EVER since he was appointed, the Education Minister has consistently failed to bring about the promised education reforms that Pakatan Harapan promised in their GE14 manifesto.
The latest diversion to introduce khat (Arabic calligraphy) in our primary school curriculum has led to an uproar.
Who does not know that there are no bounds in education? Who does not know that art and calligraphy are essential part of education and culture? We even had Nature Study and Music in our primary school curriculum at Merdeka and these were spot on but they were not any particular form of art or music. And these subjects were within the same medium of instruction. It is a different matter when we consider the load our “tortoise-shell” primary school kids in the Chinese and Tamil schools already have to bear.
The design of the school curriculum is obviously not the forte of some of our ageing politicians who are praising the introduction of khat in the primary school curriculum. Dr Mazlee Malik needs to ignore these amateur politicians and think outside the separate subject boxes as proposed by educationist Ken Robinson: “School systems should base their curriculum not on the idea of separate subjects, but on the much more fertile idea of disciplines... which makes possible a fluid and dynamic curriculum that is interdisciplinary”.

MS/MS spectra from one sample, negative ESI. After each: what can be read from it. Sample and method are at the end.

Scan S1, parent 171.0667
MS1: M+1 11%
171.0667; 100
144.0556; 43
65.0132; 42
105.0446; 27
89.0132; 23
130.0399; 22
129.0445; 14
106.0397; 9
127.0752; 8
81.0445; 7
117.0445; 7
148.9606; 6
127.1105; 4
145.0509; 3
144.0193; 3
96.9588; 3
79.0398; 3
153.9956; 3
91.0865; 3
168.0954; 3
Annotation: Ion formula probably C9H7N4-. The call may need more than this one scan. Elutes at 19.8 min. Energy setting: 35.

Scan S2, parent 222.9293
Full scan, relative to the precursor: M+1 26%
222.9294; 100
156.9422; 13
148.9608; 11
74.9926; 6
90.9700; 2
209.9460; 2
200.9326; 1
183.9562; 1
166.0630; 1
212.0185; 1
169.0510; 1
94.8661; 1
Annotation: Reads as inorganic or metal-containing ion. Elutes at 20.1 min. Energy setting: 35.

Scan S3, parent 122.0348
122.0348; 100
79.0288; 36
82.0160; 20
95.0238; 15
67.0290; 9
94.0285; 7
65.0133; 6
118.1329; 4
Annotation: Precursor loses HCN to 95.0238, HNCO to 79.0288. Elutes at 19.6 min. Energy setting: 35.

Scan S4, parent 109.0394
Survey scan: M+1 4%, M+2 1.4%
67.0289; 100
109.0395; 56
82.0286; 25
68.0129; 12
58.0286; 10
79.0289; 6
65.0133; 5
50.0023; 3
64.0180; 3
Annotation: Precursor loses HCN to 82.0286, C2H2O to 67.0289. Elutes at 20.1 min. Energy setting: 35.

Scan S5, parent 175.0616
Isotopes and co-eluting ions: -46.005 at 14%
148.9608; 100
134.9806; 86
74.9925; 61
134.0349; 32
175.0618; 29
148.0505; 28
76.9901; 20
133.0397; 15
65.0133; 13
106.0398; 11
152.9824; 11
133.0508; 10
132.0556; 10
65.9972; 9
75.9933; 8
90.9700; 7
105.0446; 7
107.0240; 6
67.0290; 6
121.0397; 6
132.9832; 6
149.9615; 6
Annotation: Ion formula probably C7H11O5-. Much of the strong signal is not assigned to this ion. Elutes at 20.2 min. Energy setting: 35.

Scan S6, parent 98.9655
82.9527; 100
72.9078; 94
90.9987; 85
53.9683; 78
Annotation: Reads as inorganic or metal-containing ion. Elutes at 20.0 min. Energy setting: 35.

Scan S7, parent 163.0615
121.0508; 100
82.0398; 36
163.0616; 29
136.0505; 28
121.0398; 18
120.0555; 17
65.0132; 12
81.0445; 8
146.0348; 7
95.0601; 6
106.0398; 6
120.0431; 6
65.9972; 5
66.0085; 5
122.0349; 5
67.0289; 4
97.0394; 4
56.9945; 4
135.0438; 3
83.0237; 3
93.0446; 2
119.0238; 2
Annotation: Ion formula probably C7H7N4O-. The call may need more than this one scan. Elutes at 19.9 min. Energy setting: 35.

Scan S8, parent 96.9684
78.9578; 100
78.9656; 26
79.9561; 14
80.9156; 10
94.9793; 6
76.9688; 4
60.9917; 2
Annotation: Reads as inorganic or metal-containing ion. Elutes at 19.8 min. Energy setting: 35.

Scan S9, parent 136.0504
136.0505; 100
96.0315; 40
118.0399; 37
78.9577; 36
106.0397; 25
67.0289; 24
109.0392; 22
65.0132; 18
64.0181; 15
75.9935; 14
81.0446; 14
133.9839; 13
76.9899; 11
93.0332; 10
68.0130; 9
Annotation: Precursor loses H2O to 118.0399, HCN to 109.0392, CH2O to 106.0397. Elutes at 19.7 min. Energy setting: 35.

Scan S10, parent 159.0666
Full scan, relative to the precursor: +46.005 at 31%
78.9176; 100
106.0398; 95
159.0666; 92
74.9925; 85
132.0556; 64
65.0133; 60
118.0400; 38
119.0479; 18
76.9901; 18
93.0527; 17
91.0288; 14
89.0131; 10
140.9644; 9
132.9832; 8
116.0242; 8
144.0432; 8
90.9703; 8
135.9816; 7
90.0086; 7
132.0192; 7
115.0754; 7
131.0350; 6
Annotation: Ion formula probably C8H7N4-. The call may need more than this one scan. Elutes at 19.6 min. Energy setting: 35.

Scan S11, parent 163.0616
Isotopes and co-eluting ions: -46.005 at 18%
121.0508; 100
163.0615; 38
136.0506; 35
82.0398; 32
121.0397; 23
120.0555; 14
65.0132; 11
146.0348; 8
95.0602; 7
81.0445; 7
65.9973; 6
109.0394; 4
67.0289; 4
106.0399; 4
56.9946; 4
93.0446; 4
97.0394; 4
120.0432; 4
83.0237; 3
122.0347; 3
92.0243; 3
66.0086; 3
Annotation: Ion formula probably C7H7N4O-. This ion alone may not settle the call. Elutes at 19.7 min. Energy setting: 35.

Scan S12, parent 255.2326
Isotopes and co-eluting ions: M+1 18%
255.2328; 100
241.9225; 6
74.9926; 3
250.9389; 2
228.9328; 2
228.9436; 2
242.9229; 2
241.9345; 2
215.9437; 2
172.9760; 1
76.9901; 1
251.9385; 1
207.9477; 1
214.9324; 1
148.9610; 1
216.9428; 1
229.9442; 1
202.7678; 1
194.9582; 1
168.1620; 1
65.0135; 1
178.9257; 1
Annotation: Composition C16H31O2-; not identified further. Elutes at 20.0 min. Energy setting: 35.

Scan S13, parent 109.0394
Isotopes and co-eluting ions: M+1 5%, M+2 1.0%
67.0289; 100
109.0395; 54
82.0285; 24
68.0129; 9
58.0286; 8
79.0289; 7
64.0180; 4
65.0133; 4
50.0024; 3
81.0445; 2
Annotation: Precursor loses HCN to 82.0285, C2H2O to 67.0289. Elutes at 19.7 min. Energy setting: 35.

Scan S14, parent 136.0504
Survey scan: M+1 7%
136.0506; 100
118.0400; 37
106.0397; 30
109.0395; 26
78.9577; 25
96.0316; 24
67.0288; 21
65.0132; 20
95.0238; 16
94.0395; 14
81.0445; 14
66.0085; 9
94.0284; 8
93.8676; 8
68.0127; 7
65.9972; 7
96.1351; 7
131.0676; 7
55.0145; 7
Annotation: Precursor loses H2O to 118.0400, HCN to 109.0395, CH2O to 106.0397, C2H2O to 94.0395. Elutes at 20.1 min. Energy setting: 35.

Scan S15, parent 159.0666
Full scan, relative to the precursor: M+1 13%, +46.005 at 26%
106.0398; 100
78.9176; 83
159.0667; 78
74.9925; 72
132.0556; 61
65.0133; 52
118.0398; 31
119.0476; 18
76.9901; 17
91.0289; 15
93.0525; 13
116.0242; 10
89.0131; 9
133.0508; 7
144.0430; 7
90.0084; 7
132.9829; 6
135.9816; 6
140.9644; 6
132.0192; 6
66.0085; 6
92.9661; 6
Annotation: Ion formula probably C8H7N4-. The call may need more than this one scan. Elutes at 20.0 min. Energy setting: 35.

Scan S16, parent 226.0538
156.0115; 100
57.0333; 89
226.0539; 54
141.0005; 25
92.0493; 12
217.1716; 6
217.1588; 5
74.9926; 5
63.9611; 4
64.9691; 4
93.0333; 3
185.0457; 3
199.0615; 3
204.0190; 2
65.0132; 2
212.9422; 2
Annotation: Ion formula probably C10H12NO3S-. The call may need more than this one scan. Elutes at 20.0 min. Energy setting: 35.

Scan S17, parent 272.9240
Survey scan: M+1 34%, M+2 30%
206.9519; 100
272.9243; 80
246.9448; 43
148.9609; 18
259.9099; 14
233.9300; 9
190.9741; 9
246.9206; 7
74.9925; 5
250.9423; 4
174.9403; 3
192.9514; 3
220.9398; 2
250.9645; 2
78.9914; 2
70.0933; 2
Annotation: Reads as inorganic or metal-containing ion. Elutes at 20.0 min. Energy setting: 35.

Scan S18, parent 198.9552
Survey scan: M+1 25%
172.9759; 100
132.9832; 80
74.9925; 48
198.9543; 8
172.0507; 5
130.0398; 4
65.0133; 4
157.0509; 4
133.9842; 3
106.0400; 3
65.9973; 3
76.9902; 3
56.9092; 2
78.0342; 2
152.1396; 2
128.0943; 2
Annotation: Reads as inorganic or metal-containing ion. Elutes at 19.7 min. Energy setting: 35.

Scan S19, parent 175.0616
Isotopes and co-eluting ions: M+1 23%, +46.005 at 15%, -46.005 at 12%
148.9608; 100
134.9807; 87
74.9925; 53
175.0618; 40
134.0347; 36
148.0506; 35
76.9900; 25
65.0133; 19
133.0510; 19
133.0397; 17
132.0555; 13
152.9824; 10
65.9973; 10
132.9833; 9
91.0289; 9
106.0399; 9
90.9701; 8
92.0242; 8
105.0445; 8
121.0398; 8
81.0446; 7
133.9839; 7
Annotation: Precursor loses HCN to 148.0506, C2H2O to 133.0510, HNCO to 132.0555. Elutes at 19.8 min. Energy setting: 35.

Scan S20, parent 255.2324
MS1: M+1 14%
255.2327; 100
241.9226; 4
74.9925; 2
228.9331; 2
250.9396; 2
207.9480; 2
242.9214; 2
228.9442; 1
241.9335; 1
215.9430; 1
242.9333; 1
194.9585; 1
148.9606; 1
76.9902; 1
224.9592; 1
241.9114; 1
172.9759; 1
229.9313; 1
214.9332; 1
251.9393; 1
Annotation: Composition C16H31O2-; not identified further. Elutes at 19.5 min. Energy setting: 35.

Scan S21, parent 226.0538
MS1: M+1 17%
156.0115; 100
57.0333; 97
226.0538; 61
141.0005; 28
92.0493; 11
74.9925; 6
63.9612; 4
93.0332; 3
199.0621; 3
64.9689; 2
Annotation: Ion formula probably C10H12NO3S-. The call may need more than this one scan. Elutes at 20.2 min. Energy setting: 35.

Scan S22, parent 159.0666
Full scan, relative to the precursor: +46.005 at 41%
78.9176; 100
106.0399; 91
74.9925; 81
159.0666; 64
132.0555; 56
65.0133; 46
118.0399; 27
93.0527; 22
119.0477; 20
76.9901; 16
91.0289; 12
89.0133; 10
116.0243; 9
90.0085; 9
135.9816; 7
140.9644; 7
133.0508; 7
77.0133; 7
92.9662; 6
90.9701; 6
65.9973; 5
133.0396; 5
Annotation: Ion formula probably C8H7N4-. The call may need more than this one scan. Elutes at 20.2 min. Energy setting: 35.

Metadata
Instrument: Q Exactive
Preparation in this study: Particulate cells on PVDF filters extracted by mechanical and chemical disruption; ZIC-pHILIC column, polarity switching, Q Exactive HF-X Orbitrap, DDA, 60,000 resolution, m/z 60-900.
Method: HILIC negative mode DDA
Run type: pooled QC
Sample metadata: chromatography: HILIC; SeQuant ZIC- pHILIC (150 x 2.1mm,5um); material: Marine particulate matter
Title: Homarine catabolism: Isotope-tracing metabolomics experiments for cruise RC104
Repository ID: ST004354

The stated aim of inclusiveness in our education system should not simply be a phrase for appeasing Malaysian minorities; it embodies the important principle that for our education system to be on par with the best in the world by 2025, it must be secular in philosophy and practice. Thus, a progressive school system would respect all pupils equally and teach in a neutral, objective way about the different faiths that people have.
The role of Malaysian schools is to bring diverse children together and teach them subjects that have a basis in scientific fact, like mathematics, languages, geography, history and critical thinking. These provide the knowledge and skills that are vital to their performance in the global achievement indices, TIMSS and PISA that the blueprint benchmarks.
For this to happen, teachers need the autonomy to teach their subjects freely without any interference and be free to answer questions of ethics, beliefs, etc. in an objective way. Progressive education is about character building which is more meaningful through literature and music rather than through didactic moral education and encroaching religious forms.
The Education Blueprint drafted by the the previous regime neglected democracy. It failed to reinstate our Independence heirloom of an elected local government which involves a decentralised education system engaged with and responsive to the needs of the local community. Many have forgotten that local education authorities were part and parcel of elected local councils, as was the case before these elections were abolished in 1965. The new Education Minister should thus make the return of elected local government part of his to-do list.
It would be the responsibility of local education authorities to provide state-of-the-art-facilities for the common use of schools of the different language streams in an education precinct. These should include libraries, IT centres, and stadiums, concert halls and common activities organised to include all the different school streams in a precinct.